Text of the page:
When Stephanie Goepfert drives through O’Fallon on State Street, she says she feels like she’s on a drag strip.
“I’m doing 40 and people are passing me like I’m sitting still,” Goepfert said.
The O’Fallon-area resident admits she’s guilty of speeding sometimes, too, but says it’s easy to go faster than she would like when other drivers are speeding as well.
“If you’re from O’Fallon, you know that situation is there,” Goepfert said.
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Complaints about speeding have increased recently, says O’Fallon Police Capt. James Cavins. In an effort to dispel misconceptions about speeding and also inform the public about speeding problems in their areas, Cavins said, police have started posting data online.
The data is collected from moveable roadside radar units, called a Trax unit, that look like little black boxes and are attached to telephone poles. The boxes collects drivers’ speeds in a database — but they do not send out tickets, according to Officer Adam Krack. Software then organizes the data and generates a report that police share on their website.
“The citizens make us aware of different complaints through neighborhoods, we deploy the Trax unit,” Krack said.
The data can provide insight into whether there really is a speeding problem on a given road, or if it’s an isolated incident, the captain said.
“Maybe it’s just one time, just that one car,” Cavins said. “Or can we tell we have known issues from the data we collect, that we do need to take further enforcement.”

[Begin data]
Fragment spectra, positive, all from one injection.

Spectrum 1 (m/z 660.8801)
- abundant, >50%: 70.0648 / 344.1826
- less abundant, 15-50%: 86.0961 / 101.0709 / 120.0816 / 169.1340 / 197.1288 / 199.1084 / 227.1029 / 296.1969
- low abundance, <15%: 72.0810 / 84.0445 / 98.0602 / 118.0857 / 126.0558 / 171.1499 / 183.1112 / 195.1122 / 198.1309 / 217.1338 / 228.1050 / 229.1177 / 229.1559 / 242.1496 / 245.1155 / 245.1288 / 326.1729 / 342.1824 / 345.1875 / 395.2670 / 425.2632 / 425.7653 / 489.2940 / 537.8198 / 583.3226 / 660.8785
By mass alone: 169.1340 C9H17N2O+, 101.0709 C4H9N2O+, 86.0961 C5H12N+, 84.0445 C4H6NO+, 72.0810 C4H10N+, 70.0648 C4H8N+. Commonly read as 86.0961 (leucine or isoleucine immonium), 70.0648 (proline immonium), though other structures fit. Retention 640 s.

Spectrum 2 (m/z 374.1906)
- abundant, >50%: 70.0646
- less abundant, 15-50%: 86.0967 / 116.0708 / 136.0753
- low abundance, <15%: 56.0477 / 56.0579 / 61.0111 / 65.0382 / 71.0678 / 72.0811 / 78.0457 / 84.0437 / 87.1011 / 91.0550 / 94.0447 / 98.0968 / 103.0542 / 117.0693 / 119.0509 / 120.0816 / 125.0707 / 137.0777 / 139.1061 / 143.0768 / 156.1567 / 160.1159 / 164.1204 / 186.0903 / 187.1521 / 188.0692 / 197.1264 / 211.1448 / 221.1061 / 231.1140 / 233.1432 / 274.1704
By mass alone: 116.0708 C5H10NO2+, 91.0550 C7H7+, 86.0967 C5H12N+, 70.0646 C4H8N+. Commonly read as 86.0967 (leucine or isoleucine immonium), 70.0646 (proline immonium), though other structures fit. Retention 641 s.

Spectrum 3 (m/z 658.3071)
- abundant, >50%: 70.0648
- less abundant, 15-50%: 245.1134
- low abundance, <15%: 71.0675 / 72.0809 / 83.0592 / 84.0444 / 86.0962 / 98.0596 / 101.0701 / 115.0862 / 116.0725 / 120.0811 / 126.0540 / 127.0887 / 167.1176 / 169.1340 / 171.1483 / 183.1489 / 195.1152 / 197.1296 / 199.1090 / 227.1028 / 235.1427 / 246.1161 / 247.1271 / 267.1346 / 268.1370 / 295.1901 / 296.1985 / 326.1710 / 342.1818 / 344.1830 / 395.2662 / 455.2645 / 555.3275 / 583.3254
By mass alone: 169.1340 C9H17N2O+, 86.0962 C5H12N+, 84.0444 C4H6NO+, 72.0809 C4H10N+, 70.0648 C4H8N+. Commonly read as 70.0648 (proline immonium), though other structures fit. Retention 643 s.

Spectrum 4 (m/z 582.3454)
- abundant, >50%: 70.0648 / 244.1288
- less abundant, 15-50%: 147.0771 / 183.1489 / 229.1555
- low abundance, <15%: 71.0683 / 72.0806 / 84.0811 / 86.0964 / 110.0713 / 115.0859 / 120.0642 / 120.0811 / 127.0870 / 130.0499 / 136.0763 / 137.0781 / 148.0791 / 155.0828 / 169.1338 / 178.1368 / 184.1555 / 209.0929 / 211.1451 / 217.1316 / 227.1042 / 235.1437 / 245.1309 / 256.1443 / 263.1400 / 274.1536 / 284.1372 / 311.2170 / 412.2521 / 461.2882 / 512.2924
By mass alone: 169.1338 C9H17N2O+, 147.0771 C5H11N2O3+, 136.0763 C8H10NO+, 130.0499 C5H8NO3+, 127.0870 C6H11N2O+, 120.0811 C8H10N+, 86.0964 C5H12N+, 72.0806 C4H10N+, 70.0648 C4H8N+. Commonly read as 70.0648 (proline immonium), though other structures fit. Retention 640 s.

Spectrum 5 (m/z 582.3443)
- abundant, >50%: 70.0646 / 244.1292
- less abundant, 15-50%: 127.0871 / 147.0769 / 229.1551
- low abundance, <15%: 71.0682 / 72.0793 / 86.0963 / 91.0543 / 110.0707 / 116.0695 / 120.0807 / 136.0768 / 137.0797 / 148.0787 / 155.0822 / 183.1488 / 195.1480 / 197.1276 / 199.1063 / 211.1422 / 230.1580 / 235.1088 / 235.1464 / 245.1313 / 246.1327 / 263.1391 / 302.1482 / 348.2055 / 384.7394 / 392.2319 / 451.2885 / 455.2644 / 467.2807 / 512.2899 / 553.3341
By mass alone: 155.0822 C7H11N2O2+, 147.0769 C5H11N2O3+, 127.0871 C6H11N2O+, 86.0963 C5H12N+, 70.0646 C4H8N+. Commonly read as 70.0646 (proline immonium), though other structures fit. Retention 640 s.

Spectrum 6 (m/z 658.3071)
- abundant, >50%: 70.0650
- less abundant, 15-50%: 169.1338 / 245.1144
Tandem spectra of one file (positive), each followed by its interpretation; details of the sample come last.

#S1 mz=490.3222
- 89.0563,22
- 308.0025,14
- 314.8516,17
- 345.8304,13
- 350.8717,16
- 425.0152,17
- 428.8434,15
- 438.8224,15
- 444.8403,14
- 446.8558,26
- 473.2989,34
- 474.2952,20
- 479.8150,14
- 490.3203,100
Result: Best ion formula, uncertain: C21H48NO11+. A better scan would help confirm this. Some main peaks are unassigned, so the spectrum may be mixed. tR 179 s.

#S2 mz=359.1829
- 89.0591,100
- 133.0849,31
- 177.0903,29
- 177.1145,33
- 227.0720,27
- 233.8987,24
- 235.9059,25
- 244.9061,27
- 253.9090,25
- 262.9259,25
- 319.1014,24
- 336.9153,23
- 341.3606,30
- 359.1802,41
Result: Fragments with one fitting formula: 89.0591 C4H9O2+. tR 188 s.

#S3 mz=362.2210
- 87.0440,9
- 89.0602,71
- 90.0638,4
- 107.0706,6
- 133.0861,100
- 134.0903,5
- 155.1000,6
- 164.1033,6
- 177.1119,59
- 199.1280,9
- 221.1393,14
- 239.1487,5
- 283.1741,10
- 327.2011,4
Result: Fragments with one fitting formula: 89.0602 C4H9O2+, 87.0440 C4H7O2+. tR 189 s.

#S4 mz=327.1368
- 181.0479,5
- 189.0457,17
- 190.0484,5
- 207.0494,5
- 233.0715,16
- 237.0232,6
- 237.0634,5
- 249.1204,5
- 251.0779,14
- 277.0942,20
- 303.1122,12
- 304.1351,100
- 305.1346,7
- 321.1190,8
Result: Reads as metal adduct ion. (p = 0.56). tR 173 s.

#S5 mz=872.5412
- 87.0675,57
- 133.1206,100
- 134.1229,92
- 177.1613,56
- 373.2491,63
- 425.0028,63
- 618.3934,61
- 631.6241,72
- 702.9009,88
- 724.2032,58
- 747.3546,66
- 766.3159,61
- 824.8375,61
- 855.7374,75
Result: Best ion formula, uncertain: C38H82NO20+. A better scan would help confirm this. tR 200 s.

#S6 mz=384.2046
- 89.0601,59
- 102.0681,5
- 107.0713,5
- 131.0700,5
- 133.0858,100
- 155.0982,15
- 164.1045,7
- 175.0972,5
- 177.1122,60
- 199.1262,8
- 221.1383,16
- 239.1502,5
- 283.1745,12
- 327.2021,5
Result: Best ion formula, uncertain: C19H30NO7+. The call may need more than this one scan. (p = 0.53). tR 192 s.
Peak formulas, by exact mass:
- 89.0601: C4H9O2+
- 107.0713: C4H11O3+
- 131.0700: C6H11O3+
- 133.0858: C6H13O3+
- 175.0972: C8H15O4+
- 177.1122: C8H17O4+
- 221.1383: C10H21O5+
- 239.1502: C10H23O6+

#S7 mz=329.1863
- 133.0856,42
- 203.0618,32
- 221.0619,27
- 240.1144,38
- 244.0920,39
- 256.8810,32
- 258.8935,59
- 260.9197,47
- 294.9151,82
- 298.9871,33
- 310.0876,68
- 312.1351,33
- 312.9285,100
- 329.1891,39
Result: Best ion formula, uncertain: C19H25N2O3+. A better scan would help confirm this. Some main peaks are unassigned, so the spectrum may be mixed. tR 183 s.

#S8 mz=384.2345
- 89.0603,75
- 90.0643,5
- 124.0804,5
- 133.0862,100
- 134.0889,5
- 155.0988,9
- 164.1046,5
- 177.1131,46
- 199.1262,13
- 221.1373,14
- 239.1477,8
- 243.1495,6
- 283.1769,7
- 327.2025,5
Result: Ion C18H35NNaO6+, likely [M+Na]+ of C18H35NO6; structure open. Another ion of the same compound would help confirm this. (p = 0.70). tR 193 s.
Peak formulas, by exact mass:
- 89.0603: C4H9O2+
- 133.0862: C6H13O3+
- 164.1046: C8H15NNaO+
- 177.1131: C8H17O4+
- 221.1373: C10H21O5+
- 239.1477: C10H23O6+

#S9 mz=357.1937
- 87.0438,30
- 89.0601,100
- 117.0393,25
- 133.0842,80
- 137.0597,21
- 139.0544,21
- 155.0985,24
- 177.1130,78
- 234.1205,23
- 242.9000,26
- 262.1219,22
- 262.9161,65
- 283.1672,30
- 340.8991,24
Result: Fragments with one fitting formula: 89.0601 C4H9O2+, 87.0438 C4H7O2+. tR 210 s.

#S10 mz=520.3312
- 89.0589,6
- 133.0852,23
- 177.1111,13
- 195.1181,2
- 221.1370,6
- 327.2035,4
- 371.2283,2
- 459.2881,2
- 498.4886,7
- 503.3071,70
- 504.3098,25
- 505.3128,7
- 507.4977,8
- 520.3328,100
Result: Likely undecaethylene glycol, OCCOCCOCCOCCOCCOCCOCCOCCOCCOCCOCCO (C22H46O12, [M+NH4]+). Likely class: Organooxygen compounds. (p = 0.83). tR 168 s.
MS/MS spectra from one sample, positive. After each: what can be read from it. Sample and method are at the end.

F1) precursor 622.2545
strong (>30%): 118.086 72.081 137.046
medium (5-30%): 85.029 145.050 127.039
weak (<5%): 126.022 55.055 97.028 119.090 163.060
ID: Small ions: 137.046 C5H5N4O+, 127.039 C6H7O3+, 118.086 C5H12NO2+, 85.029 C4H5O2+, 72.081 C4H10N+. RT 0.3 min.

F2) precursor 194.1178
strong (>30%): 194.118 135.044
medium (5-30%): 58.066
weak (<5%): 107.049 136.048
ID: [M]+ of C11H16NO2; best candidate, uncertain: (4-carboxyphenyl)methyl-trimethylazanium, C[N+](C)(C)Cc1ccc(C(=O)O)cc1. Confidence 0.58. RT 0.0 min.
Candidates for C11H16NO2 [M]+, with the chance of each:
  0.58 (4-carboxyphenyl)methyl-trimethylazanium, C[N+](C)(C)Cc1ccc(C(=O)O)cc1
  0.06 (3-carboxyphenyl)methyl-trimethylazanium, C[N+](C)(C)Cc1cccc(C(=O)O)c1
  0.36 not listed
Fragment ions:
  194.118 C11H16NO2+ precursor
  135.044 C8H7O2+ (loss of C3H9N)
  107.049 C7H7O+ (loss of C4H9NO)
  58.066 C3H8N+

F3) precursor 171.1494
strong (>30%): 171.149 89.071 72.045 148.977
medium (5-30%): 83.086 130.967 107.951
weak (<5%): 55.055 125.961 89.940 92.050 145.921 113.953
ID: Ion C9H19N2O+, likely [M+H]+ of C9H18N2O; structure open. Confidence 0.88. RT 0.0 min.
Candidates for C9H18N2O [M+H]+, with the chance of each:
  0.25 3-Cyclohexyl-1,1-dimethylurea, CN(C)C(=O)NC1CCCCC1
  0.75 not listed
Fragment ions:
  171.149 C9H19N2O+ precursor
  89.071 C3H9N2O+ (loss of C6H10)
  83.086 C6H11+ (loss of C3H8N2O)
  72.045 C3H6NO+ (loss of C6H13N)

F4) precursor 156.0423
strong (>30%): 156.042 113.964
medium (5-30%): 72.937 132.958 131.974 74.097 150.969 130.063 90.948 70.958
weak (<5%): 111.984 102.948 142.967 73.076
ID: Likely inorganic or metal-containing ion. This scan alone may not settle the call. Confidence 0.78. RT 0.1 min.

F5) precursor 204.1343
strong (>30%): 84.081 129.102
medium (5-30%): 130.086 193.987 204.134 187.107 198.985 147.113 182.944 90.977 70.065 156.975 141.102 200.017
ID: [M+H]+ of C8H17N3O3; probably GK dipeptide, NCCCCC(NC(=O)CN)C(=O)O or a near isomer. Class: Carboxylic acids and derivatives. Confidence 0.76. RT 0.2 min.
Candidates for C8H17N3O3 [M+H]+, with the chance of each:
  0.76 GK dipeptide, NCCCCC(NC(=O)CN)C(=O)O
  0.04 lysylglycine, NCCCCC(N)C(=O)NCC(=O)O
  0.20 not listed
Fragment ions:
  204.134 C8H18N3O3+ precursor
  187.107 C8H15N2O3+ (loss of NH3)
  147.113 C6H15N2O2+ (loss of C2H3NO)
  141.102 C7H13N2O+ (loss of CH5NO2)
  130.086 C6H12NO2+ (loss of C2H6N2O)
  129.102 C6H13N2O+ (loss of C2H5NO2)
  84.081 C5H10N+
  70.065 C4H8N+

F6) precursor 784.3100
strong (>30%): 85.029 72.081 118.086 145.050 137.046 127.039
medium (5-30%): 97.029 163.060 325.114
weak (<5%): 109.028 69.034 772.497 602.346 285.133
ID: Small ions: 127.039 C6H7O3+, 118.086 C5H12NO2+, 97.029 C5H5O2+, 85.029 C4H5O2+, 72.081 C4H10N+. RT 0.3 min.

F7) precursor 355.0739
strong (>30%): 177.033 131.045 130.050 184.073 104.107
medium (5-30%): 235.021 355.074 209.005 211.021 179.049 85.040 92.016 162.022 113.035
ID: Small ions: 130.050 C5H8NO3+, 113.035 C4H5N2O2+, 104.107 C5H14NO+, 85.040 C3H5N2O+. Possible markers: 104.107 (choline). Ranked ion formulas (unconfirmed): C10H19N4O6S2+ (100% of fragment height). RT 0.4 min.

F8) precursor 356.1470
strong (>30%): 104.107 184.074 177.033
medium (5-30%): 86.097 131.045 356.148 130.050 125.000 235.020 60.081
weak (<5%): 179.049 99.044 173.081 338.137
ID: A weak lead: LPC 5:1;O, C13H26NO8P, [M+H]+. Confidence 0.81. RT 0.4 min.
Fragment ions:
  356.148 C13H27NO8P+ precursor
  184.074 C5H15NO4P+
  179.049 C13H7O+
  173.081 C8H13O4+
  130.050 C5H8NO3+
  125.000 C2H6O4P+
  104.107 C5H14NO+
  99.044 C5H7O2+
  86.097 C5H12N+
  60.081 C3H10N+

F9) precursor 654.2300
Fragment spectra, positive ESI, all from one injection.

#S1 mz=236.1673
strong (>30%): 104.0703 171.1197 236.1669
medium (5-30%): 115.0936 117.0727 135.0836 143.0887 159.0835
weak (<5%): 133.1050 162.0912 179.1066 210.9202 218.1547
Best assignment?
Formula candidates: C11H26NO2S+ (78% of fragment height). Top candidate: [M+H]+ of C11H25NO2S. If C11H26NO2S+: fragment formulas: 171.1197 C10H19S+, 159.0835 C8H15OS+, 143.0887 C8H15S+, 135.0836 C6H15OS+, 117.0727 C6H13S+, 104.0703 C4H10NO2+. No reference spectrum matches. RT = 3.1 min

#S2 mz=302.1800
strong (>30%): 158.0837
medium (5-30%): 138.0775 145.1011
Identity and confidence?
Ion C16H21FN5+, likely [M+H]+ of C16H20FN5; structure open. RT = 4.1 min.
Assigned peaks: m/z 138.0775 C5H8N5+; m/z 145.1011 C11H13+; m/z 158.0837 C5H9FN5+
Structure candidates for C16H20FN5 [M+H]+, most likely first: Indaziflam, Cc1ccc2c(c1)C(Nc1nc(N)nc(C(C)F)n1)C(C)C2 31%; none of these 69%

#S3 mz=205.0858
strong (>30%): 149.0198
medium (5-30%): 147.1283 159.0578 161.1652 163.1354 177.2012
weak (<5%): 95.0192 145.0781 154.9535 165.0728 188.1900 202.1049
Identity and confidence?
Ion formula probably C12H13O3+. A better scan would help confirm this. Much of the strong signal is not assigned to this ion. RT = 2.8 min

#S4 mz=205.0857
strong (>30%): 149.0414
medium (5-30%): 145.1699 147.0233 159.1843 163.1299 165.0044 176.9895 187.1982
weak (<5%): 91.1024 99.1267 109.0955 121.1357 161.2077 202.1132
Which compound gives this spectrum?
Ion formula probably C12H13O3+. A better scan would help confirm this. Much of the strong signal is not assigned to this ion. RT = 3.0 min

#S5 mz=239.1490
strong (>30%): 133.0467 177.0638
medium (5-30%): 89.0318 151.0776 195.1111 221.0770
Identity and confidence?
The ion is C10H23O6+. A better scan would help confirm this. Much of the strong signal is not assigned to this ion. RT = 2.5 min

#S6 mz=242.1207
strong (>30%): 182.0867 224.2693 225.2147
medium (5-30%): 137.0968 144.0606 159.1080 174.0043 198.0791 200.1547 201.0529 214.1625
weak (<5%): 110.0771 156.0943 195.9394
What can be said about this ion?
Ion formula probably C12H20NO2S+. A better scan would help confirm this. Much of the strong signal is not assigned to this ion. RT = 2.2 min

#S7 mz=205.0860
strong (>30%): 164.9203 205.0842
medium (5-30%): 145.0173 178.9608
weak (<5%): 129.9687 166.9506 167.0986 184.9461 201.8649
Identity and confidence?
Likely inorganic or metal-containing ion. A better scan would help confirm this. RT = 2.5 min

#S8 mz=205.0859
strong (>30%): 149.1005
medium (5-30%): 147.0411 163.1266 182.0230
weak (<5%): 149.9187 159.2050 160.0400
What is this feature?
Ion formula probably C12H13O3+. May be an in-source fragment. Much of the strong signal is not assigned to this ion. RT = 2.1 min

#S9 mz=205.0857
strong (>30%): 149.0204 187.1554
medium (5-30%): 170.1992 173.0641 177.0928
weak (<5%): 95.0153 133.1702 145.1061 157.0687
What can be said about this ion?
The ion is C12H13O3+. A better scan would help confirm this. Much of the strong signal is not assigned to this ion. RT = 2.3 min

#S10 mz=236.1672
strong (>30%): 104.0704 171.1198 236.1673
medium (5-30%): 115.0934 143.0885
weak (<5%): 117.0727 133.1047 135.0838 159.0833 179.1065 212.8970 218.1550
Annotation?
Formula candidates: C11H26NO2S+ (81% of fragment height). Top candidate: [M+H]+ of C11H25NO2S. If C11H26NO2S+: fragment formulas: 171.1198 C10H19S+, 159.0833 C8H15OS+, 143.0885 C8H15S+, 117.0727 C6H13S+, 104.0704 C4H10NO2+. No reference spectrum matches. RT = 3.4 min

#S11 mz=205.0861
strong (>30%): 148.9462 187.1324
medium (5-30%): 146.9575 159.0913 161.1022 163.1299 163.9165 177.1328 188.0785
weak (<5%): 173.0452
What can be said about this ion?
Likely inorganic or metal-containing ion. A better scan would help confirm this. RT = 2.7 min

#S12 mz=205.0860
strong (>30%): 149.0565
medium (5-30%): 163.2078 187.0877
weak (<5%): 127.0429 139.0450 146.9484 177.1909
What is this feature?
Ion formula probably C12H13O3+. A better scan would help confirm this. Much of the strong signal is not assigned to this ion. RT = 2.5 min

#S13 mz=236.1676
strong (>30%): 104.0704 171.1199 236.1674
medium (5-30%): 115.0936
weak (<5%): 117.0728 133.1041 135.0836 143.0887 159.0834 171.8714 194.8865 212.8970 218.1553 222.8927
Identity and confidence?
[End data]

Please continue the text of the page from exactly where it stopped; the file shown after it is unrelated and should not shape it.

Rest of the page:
The citizens make us aware of different complaints through neighborhoods, we deploy the Trax unit.
O’Fallon Officer Adam Krack
The police department has used the radar units in the past, but as complaints increase, the department decided to make the data available to residents based on reported issues.
The units go for about $3,400 each and don’t incur many ongoing expenses except for the occasional software update, Cavins said. It only takes an officer about 30 minutes to set a unit up in a concern area, 30 minutes to take it down and about 30 minutes to analyze the data, Cavins said.
The department purchased one several years ago, Cavins said, and bought another one in September “to support the citizen requests.” The money came out of the police department’s budget.
The units also collect traffic volume data for the Public Works Department, he added.
Most recently, the units helped identify speed problems in the Windsor Creek neighborhood off Milburn School Road. Residents there complained about speeding in the area, Cavins said, and the police department identified some concerns through data.
“We moved forward with making the appropriate adjustments through education, social media efforts and actual enforcement,” Cavins said. “The most important is we have factual data now to support, yeah, there is a problem.”
Still, Goepfert, who lives just outside of O’Fallon city limits, says she is concerned that the police department is over-worked in such a geographically large area.
“I’m not the only one that complains. There are so many areas to cover, my personal opinion is there’s not enough to go around,” Goepfert said.
Tracking speeding is just one of the community’s problems, the captain said.
“Officers do have a lot of tasks and responsibilities on their plate at any one given time, but we still, no matter what, have to answer to the citizens that we serve,” Cavins said. “We have to answer and be prepared to address their expectations. If one of their expectations is that we have address a speeding problem, then it’s our responsibility to respond.”